Personally, I stopped doing single product reviews here on Penneys To Prada quiet a while ago because I just didn't enjoy doing them. Instead I will sometimes round up my favourite beauty bits from the past month or so and I find that it's a lot more informative and not as boring. I'll totally hold my hand up and say that I don't think I've ever given a 'bad review', but when talking about products, if there is something I didn't like about it, I'll mention it and even if I don't review a product on the blog, if I really didn't like it, I'll talk about it on Snapchat. 

Bloggers owe it to their audience to be open and honest about products, because if someone sees you raving about the latest and greatest lipstick, and then goes out and buys it and it's horrible, you can bet that they're going to be pissed off and never trust a word you say again. The balance between being honest with your audience whilst still giving brands enough exposure for them to want to work with you is a very tricky one to achieve but I think if bloggers don't get it right, sooner or later blogging and it's popularity will suffer.


In their podcast, Jenny and Lindsay also touched on the fact that bloggers used to just be some girl in her bedroom with a poor quality camera sharing her favourite eyeliner, and now bloggers, especially the big ones, are almost seen as celebrities, which is something I find totally crazy. One of the most important bits of feedback I get from my followers (mainly on Snapchat) that means so much to me is that I come across as really normal and down to earth. 

I never try to act like I'm something I'm not, or make my life look like a fairytale and I think it's important for everyone to remember that bloggers are just normal people who decided to put themselves out there on the internet. It's that simple. Sure, you might really admire your favourite blogger, and hell, you can even look up to them if they've made something of themselves, but I definitely don't think anyone should idolise bloggers, or put them on a pedestal because while growing a social media following takes a lot of hard work and effort, anyone can do it if they put in enough time.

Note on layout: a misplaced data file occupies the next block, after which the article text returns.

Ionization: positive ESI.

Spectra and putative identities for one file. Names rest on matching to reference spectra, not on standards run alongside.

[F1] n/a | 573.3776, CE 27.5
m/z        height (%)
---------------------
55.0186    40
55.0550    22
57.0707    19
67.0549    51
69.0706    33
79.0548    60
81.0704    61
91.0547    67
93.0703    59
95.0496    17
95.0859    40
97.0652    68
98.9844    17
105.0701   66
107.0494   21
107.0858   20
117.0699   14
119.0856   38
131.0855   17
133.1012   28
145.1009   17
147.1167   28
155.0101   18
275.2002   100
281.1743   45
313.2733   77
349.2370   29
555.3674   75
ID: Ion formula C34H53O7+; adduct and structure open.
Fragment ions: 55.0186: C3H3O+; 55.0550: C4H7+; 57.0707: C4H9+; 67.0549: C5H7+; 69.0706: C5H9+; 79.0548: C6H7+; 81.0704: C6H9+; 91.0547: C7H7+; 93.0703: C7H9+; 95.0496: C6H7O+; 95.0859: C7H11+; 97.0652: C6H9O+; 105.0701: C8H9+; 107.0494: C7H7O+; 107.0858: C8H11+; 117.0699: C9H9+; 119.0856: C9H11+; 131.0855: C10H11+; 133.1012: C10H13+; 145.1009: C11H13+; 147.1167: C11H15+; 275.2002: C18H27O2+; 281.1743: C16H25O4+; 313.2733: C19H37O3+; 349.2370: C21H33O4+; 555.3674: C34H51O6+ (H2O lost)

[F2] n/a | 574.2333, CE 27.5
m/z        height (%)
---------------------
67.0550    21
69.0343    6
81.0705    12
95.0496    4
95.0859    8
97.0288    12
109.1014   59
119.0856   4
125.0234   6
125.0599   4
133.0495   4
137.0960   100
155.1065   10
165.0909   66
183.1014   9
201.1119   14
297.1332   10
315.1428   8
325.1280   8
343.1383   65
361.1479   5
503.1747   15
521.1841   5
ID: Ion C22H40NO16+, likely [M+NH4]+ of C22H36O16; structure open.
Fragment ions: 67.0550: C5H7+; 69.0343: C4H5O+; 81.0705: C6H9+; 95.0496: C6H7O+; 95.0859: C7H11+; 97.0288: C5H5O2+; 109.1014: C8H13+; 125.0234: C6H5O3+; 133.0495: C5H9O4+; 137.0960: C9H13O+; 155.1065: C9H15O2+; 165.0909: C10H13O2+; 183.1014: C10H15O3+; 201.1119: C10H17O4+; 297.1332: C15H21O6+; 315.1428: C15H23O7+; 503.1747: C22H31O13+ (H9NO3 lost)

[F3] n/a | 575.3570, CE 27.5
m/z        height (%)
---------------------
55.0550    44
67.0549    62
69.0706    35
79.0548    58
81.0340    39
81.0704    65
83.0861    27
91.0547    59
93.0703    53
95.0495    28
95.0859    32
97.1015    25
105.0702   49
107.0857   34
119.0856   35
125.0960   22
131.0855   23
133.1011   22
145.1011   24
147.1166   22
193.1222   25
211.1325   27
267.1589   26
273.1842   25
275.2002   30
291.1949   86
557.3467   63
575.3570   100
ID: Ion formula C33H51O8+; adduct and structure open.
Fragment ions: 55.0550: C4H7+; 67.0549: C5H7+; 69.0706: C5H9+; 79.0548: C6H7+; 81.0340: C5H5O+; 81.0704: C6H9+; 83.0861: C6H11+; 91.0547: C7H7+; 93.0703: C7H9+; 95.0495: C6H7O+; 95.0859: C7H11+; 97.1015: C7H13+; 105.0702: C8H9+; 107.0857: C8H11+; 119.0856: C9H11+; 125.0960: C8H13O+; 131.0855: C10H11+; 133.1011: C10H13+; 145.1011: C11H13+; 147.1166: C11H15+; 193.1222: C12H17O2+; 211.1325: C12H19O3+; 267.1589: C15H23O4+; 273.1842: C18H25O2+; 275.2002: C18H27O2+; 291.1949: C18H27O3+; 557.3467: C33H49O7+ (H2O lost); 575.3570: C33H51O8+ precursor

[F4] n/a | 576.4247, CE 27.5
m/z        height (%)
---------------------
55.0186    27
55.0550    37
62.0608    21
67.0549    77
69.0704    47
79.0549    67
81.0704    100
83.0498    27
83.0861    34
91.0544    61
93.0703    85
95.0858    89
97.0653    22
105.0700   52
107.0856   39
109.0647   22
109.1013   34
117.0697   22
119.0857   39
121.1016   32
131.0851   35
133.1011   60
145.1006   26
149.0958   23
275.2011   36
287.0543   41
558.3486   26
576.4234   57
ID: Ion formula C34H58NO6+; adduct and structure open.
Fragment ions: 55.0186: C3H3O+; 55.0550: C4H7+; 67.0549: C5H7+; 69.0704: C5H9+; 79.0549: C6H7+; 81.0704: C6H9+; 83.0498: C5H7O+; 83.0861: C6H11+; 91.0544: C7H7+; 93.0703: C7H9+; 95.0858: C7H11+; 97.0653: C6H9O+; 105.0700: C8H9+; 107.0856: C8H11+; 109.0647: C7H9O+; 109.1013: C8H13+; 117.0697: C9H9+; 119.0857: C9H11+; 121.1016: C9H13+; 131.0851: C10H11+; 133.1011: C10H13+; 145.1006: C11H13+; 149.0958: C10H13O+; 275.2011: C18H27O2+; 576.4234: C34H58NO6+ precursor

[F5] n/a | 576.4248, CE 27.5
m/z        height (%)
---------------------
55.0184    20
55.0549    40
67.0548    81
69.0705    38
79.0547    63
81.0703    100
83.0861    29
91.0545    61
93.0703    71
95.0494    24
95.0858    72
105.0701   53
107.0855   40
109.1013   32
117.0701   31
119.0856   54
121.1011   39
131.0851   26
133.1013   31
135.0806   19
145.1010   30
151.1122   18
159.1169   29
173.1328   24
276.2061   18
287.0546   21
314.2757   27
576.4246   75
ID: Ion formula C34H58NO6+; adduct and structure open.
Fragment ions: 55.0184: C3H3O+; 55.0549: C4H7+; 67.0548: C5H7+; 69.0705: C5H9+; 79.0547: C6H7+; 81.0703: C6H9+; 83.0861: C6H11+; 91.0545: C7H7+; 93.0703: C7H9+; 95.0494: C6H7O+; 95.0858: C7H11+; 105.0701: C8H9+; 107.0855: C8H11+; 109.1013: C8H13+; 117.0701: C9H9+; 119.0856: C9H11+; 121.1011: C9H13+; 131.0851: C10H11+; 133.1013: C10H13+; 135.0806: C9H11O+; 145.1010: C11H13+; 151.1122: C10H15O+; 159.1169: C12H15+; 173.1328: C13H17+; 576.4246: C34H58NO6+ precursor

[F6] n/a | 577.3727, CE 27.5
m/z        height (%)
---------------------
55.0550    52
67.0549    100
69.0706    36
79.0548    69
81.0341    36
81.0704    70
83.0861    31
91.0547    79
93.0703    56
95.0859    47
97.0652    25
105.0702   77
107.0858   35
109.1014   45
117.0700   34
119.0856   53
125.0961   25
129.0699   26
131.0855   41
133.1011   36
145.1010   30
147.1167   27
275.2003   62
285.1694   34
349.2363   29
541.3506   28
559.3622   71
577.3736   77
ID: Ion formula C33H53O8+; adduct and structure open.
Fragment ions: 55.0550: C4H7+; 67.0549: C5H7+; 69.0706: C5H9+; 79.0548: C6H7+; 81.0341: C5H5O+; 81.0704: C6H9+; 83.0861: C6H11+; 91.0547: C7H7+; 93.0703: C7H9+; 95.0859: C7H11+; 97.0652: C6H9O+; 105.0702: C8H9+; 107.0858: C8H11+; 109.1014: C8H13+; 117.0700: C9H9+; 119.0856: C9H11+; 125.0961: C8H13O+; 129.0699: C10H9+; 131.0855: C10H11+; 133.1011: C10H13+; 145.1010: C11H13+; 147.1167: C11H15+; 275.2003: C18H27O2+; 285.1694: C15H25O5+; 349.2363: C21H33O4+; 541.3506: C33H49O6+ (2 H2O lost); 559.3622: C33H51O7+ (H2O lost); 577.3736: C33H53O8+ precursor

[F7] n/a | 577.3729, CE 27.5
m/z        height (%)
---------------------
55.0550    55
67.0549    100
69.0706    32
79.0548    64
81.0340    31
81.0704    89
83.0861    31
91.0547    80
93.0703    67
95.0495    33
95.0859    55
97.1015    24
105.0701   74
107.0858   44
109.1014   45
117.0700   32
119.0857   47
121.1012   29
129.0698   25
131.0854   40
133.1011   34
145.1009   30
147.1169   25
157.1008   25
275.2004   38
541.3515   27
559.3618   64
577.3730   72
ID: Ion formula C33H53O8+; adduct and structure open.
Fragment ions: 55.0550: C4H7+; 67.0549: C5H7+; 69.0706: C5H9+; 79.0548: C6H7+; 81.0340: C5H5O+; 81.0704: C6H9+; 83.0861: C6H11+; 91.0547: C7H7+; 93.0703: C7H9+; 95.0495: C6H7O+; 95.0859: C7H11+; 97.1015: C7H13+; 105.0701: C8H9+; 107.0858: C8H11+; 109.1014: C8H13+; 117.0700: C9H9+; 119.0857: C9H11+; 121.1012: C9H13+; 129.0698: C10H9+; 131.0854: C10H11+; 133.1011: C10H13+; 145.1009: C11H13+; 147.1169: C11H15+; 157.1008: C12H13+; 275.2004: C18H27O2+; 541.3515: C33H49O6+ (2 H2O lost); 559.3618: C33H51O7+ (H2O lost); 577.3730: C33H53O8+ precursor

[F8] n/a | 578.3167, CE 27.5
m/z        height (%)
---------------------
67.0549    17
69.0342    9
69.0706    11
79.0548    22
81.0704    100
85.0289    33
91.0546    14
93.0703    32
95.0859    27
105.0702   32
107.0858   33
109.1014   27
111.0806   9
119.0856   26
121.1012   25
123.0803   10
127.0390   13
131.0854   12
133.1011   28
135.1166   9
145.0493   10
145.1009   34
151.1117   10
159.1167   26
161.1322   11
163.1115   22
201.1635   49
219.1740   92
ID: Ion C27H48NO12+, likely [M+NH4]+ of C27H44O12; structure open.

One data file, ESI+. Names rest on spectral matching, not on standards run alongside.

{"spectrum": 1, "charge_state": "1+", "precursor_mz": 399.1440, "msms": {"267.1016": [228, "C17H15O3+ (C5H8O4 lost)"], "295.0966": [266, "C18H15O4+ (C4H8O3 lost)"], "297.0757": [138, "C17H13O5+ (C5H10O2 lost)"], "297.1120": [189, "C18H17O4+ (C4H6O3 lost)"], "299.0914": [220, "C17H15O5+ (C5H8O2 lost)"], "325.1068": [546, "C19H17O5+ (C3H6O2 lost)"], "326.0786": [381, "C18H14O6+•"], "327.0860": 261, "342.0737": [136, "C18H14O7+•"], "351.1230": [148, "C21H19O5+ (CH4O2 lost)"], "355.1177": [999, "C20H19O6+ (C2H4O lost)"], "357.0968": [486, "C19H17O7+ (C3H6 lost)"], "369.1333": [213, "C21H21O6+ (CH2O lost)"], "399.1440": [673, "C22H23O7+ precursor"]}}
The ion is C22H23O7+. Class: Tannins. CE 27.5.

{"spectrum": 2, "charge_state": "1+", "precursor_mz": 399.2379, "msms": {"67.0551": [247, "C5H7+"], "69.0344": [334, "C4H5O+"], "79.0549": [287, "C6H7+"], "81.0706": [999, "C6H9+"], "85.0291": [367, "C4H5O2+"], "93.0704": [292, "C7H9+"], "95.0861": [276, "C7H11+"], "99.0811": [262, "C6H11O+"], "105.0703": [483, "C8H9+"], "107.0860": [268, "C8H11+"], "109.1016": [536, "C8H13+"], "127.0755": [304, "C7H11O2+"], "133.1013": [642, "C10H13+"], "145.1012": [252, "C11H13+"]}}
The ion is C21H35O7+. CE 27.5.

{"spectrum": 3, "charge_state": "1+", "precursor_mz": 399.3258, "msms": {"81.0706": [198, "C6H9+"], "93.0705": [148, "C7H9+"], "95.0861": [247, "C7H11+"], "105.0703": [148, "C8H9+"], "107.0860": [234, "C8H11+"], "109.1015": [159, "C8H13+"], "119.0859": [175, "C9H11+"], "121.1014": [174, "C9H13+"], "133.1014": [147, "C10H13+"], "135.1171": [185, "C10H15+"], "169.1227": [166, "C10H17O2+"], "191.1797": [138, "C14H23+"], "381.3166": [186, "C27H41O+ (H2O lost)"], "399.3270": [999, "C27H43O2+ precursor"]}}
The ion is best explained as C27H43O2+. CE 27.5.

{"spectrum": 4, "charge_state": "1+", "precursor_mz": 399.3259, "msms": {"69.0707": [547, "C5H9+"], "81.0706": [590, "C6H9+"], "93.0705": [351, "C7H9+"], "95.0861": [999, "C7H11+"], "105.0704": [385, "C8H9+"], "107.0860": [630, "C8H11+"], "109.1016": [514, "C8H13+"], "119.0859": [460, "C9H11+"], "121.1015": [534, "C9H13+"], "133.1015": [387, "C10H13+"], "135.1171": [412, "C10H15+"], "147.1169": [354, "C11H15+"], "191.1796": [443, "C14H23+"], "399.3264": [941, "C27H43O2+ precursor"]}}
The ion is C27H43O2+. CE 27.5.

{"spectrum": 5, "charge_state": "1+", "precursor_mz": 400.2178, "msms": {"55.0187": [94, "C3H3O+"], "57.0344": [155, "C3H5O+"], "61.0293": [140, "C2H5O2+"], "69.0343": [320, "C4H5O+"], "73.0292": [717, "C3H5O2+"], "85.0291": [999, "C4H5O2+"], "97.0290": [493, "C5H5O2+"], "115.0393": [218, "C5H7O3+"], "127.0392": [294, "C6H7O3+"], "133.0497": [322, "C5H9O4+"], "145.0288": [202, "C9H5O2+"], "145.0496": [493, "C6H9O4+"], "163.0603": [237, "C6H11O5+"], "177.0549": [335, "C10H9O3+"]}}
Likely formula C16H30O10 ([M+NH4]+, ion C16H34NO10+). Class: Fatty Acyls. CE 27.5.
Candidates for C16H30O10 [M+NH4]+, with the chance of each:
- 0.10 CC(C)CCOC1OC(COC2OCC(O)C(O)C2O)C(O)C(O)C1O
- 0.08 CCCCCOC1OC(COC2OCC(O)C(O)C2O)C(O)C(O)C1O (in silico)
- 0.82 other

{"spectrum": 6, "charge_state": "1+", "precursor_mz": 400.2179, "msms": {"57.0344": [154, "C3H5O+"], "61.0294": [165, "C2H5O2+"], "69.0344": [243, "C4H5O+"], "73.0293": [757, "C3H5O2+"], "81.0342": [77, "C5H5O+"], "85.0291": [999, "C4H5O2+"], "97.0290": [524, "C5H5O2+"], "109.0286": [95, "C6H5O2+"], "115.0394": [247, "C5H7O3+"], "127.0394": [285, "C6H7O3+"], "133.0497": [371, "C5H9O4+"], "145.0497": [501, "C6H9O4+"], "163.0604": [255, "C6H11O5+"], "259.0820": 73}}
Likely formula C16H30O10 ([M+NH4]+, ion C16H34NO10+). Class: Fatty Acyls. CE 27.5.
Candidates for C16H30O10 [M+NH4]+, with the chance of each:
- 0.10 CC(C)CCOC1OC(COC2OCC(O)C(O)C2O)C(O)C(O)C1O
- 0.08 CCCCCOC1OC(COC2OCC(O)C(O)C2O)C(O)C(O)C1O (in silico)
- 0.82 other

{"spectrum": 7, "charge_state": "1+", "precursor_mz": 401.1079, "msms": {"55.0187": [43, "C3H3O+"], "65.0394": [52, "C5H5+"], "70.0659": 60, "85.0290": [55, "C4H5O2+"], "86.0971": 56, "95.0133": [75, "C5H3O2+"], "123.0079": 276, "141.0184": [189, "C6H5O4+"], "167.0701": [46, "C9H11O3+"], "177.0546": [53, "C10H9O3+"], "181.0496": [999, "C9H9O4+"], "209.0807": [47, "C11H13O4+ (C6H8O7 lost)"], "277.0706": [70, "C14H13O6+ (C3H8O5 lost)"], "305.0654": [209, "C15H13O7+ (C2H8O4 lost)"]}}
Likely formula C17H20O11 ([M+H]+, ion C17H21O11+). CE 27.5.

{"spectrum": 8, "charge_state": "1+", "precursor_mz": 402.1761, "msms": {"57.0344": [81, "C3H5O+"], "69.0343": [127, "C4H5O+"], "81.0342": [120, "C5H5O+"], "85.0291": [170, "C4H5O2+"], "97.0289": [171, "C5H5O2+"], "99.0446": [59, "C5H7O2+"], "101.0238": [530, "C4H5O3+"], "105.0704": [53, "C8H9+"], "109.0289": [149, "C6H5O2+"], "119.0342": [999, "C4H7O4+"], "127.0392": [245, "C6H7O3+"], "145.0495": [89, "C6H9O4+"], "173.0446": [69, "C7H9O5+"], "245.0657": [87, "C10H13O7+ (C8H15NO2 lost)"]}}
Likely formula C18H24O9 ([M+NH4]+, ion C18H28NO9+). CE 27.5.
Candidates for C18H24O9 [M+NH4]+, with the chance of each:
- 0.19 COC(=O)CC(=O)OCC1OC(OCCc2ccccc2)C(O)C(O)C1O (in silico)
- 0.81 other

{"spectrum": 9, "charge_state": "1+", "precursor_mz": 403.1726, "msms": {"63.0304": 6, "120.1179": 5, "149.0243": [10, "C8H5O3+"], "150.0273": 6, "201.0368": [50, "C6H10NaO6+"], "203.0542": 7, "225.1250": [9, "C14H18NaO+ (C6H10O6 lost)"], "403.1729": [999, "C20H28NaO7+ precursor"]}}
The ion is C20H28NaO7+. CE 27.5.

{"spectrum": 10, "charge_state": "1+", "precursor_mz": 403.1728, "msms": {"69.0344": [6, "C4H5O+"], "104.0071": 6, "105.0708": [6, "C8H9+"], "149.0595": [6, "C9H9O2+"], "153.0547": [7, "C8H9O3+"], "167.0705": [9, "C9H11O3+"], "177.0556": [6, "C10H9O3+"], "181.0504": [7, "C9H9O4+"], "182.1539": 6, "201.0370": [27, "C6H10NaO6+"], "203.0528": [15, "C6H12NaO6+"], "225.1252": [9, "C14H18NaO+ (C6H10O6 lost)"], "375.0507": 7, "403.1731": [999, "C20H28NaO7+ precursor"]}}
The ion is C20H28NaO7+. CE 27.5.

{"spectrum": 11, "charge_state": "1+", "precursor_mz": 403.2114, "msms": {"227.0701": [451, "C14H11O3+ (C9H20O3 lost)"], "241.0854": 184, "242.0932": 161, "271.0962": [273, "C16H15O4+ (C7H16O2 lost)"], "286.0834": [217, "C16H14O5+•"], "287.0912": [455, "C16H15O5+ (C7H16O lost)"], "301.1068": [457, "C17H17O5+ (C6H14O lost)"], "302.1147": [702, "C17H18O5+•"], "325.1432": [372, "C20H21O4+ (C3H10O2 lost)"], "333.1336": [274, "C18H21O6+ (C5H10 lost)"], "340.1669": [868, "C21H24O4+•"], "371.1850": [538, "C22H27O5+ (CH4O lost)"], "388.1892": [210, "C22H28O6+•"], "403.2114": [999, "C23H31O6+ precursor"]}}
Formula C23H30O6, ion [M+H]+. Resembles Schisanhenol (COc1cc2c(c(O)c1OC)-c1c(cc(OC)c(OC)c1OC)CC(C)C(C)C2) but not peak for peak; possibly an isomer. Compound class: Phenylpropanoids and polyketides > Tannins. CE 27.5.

Outfit Details

Dress, T-Shirt & Bag - Primark

I feel as though I've rambled a bit, so I do apologise, but like I said at the start of this post, it feels good to get all of my thoughts out. Over the past few months I've really battled with myself on whether I wanted to keep going with blogging, or whether it'd be so much easier to just give up and have about 5 hours of extra time a day that would have been spent blogging or on social media! Even after three and a half years of blogging, I still feel totally daft posing for these outfit posts, and I couldn't for the life of me tell you why so many people have chosen to follow me, but I love blogging and I love chatting to people I've never met before about their latest bargain find in Penneys, so I don't think I'll be giving up just yet.

I also definitely don't think blogging is going anywhere anytime soon either, if anything it's only just started to really take off, but I do think that some things need to change. Readers aren't stupid and are starting to become more and more wise to some bloggers shady ways and if we as bloggers don't make an effort to start valuing our audiences opinions, then we might as well just give up now.

I would love to hear any thoughts you have on blogging, so be sure to leave me a comment either on here or on Facebook or Instagram. I hope you enjoyed this post and thank you so much for reading (especially if you've gotten all the way to the end)!